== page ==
Gutenberg introduced a new user interface in WordPress 5.0 that allows store owners to choose from a variety of predetermined groups and create a custom list with hand-picked products for display on any page or post.

img alt=”There’s eight new product blocks.” src=”https://woocommerce.com/wp-content/uploads/2019/04/woocommerce-blocks.png?w=650″/>

This interface provides a preview of the selection once it is published. Store owners can adjust the order and layout to fine-tune the appearance.

The store owner can organize the layout in a certain number of columns and rows, and order products by newness or price.

The first WooCommerce products blocks was released as a feature plug to allow extensive test, but with 3.6 it will be integrated into WooCommerce core. Here is a breakdown of all eight new product blocks:

  • Featured Products: Choose and display one product in a new, high-impact format. You can adjust the text alignment, hide/show the price and description, add color overlays, change the button call to action, set a custom height and override product photographs.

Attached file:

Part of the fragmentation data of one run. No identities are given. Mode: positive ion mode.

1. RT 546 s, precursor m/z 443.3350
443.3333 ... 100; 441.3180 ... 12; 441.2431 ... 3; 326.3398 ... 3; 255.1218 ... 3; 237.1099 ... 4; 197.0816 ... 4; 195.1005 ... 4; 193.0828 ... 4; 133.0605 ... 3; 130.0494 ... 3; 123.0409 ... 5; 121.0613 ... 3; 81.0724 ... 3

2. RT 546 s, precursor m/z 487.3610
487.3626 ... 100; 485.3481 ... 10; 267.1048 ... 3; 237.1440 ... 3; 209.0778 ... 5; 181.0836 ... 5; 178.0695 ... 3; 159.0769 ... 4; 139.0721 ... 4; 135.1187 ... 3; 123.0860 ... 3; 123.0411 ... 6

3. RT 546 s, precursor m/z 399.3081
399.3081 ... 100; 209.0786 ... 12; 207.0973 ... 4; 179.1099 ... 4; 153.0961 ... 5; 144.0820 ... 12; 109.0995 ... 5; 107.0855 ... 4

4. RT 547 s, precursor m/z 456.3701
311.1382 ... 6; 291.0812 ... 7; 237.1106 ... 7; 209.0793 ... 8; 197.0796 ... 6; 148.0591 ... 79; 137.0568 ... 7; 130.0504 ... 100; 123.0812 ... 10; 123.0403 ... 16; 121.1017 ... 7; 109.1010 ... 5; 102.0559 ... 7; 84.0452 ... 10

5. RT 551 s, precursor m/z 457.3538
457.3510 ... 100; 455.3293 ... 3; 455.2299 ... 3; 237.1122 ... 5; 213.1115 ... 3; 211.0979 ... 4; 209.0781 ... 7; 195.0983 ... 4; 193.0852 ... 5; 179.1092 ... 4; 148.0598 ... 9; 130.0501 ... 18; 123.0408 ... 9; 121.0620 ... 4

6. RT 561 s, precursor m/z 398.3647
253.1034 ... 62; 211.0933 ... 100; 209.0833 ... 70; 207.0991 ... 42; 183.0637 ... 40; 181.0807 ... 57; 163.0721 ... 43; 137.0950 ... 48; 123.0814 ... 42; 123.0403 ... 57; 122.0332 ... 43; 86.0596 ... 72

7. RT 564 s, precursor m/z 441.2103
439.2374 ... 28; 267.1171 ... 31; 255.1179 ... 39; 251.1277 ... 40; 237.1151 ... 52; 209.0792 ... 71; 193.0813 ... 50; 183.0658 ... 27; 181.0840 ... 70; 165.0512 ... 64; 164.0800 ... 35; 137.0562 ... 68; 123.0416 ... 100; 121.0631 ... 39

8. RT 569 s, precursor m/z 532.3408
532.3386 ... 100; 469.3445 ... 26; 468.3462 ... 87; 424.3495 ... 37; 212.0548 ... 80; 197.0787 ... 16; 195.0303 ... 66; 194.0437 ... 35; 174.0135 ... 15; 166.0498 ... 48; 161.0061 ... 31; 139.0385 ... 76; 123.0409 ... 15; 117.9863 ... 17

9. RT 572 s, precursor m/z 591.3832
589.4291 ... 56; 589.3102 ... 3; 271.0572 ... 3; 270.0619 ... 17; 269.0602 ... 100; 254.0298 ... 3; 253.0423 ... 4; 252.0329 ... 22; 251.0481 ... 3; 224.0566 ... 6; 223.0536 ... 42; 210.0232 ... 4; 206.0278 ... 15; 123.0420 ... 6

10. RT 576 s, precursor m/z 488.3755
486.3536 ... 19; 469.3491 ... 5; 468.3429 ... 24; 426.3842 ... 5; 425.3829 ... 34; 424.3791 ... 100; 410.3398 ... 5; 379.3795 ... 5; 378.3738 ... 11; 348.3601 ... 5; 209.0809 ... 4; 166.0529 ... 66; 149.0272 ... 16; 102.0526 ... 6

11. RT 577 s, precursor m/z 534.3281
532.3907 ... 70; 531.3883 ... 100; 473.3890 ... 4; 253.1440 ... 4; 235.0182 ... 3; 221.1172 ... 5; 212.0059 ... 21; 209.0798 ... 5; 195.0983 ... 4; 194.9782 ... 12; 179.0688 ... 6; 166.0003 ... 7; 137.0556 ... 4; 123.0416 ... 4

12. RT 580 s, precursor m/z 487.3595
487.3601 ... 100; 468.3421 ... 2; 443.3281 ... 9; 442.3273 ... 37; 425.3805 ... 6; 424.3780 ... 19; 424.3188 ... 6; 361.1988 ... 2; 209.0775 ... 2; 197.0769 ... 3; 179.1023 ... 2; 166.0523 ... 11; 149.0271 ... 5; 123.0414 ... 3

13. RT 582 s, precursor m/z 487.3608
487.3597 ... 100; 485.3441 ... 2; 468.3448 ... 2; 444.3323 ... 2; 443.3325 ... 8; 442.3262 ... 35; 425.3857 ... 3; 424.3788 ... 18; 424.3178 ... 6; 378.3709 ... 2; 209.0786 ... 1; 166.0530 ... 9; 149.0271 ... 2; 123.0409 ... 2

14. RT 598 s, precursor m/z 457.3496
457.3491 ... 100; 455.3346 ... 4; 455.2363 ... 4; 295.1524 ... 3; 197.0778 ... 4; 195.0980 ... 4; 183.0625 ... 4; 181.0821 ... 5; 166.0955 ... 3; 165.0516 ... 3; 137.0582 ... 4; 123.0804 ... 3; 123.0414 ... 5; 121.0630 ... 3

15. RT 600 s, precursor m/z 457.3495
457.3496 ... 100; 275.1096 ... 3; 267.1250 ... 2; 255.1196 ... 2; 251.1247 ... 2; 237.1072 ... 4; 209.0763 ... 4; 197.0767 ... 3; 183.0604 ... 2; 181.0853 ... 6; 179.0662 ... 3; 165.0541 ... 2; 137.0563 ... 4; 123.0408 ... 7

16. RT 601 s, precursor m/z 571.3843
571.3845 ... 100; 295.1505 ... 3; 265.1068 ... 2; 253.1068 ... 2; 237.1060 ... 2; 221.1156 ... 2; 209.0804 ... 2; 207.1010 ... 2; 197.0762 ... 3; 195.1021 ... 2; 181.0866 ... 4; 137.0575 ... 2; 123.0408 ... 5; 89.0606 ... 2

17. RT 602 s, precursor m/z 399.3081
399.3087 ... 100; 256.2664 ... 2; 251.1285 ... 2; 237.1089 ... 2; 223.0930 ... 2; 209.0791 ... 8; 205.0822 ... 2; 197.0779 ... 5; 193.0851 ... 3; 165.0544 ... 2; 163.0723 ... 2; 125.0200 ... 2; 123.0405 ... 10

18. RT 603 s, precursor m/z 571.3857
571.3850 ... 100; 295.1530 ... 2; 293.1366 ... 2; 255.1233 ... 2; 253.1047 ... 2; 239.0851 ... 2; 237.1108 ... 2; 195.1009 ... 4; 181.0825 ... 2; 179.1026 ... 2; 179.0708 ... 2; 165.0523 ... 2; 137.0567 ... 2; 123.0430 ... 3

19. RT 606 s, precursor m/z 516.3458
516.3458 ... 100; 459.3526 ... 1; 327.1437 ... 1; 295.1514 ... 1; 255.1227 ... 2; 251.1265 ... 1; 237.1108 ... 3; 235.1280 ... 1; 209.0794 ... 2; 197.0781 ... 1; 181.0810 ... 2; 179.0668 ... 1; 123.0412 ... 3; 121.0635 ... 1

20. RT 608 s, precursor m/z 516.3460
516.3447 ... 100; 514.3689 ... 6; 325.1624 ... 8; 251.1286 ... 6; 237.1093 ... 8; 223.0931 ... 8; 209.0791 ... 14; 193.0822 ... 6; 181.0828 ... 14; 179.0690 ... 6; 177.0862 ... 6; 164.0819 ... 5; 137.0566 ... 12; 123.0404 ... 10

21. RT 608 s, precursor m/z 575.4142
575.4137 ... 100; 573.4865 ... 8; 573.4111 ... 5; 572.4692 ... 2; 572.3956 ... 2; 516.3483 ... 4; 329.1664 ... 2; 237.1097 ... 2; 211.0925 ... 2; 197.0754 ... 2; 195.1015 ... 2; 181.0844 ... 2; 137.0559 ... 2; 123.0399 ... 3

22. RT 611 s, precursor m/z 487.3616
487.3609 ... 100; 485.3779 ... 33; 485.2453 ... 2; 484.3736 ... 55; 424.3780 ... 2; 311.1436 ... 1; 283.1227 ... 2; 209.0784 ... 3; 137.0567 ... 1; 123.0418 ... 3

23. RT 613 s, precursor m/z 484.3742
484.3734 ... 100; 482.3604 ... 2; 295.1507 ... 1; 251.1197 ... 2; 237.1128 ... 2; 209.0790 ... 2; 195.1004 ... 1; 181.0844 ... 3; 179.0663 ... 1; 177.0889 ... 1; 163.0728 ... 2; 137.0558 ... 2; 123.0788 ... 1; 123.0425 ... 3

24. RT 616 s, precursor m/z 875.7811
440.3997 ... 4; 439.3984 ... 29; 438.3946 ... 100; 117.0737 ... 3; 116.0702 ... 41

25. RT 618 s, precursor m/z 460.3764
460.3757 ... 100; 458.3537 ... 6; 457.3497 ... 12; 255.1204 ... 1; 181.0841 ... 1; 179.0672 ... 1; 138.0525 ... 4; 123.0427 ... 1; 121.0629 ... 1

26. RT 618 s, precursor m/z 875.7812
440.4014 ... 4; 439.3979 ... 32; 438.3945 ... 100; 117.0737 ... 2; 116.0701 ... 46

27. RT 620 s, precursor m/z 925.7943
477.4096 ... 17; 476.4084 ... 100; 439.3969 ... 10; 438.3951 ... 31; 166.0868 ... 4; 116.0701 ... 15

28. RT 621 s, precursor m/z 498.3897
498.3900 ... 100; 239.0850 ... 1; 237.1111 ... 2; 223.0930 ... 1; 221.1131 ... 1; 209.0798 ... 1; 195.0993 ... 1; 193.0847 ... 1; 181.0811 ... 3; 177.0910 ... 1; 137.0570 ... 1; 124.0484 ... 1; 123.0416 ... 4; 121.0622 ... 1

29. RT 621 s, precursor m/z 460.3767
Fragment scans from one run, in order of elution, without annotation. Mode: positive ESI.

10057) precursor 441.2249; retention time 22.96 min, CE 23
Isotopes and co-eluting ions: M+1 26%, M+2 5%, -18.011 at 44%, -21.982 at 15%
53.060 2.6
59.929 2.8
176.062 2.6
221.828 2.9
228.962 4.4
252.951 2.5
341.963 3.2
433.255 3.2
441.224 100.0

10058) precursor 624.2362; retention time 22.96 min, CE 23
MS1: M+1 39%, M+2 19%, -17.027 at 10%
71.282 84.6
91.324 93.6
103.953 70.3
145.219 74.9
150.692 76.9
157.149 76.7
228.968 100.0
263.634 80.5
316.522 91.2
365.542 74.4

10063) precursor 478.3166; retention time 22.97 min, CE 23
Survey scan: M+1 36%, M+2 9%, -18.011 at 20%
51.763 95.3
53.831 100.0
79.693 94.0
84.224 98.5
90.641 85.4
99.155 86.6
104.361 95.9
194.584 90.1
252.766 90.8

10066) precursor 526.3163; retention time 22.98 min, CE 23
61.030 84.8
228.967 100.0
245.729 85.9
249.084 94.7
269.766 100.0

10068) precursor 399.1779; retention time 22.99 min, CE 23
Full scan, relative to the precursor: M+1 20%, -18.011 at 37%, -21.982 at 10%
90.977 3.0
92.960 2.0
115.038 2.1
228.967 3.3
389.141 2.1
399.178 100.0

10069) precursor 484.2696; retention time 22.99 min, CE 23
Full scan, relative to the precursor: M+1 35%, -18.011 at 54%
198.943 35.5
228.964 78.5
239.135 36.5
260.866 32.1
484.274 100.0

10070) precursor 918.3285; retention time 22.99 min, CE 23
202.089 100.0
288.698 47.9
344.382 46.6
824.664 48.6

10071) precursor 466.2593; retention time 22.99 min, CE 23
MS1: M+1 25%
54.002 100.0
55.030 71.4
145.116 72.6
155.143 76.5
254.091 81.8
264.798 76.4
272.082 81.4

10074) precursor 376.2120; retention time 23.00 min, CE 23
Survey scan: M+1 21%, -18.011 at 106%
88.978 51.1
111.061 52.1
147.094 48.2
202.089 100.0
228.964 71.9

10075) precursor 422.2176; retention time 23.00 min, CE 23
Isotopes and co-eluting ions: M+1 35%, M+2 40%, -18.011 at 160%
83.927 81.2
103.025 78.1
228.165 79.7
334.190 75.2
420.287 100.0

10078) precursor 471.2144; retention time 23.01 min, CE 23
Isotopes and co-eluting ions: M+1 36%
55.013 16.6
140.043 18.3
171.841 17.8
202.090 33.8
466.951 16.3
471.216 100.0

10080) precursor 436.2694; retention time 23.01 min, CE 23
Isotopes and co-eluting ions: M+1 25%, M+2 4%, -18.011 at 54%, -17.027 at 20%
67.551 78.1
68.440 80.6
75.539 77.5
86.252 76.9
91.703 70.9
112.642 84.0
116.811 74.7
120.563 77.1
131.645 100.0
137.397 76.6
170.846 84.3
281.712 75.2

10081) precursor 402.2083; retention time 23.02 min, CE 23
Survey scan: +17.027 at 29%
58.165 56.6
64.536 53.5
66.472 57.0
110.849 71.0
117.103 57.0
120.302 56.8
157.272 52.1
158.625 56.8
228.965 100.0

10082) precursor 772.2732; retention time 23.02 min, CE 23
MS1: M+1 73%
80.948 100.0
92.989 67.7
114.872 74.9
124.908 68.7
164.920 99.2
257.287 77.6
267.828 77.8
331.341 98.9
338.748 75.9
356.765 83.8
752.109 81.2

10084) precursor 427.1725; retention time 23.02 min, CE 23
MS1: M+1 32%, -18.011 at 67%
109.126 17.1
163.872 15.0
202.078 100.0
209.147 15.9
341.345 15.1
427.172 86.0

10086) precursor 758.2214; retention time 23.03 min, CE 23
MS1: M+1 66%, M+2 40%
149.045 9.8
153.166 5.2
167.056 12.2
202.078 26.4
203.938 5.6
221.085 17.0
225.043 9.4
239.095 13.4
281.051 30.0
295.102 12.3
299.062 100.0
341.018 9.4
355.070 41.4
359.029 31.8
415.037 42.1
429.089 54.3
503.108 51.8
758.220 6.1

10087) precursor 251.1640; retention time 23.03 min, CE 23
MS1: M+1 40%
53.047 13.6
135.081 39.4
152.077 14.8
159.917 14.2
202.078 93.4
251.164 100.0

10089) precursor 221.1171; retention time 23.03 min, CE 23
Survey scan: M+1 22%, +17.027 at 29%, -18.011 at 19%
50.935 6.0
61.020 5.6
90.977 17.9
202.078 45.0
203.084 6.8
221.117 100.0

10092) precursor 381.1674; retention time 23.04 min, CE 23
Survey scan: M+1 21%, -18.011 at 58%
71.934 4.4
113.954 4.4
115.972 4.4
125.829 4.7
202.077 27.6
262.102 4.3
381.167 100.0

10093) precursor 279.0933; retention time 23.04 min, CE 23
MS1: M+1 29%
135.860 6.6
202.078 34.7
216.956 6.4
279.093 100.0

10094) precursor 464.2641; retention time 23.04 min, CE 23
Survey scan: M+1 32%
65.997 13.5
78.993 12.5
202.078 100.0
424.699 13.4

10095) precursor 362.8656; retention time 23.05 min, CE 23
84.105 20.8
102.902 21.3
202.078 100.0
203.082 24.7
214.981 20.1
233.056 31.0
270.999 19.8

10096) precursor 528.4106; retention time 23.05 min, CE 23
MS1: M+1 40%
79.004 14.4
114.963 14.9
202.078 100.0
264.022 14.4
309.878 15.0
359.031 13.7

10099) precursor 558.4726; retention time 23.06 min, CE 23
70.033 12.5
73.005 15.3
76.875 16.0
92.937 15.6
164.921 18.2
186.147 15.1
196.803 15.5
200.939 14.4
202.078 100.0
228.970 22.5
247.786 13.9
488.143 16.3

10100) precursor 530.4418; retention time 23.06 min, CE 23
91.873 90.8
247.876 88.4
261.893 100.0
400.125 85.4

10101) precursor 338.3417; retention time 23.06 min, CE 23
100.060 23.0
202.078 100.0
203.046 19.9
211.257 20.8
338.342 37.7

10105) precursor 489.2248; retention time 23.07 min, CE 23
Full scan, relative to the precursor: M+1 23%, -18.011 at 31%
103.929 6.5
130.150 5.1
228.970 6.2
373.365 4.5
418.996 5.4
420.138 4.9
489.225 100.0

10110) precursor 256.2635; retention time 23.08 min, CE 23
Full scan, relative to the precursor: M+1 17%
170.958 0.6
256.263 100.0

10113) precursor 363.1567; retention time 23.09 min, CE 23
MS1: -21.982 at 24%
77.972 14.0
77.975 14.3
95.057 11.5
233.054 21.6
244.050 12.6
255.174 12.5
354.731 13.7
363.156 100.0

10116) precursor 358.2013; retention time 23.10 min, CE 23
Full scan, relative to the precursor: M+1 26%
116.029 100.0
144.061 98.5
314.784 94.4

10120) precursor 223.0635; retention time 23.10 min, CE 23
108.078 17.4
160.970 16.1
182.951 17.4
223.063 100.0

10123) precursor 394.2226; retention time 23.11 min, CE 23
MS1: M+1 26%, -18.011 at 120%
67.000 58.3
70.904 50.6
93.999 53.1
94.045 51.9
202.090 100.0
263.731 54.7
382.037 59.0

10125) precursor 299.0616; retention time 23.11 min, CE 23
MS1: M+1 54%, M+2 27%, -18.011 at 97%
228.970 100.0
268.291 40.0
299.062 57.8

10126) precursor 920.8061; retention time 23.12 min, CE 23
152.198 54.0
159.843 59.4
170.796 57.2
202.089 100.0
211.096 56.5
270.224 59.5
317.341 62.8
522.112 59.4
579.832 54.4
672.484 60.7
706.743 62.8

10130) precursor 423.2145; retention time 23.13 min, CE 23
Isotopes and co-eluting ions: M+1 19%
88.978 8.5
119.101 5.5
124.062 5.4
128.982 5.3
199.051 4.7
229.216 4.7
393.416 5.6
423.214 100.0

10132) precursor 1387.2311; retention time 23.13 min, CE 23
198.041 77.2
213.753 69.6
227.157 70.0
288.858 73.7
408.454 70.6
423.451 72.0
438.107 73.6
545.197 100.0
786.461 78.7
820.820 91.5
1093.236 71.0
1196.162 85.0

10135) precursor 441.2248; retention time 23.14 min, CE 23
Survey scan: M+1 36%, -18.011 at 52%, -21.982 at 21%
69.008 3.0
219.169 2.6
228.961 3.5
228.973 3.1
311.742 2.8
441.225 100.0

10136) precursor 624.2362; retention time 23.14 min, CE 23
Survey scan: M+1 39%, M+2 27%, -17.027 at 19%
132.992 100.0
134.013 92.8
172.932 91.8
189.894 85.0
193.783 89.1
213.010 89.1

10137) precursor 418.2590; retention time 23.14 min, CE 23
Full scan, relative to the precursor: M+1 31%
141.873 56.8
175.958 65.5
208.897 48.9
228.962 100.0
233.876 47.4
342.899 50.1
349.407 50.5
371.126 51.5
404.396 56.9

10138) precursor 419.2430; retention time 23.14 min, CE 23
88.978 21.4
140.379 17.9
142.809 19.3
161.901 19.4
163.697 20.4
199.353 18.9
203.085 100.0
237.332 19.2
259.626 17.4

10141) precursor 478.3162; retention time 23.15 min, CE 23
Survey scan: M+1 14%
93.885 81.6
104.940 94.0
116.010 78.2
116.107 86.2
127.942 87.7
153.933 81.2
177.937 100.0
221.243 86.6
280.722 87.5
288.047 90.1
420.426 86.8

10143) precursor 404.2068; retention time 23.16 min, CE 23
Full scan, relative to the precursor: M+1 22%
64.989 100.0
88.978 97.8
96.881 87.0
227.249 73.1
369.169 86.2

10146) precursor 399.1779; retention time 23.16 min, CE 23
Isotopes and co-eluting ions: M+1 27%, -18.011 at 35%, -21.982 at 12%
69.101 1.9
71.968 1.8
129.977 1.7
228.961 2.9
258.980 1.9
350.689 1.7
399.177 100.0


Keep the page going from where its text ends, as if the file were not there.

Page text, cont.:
• Hand-picked, individual products: Display products of your choosing in a grid.
  • Bestsellers/top-rated: Display a grid of your best-selling products, filterable by category.
  • Latest products: Show a grid with your newest products. Filterable by category.
  • Products on Sale: Display a grid of products for sale, filterable by product category.
  • Products that have specific terms or attributes: Show any products which have been given a particular term or multiple attribute terms.

Or Add all your products to any page, or post in the store!

Learn more:

Theme authors can customize

Customization is key with WordPress and WooCommerce. The product blocks allow theme authors to customize the display and number of rows and columns.

The Featured Products Block allows theme authors to control product description, price and height as well as overlay color for the background image, button colour, link color, and other details.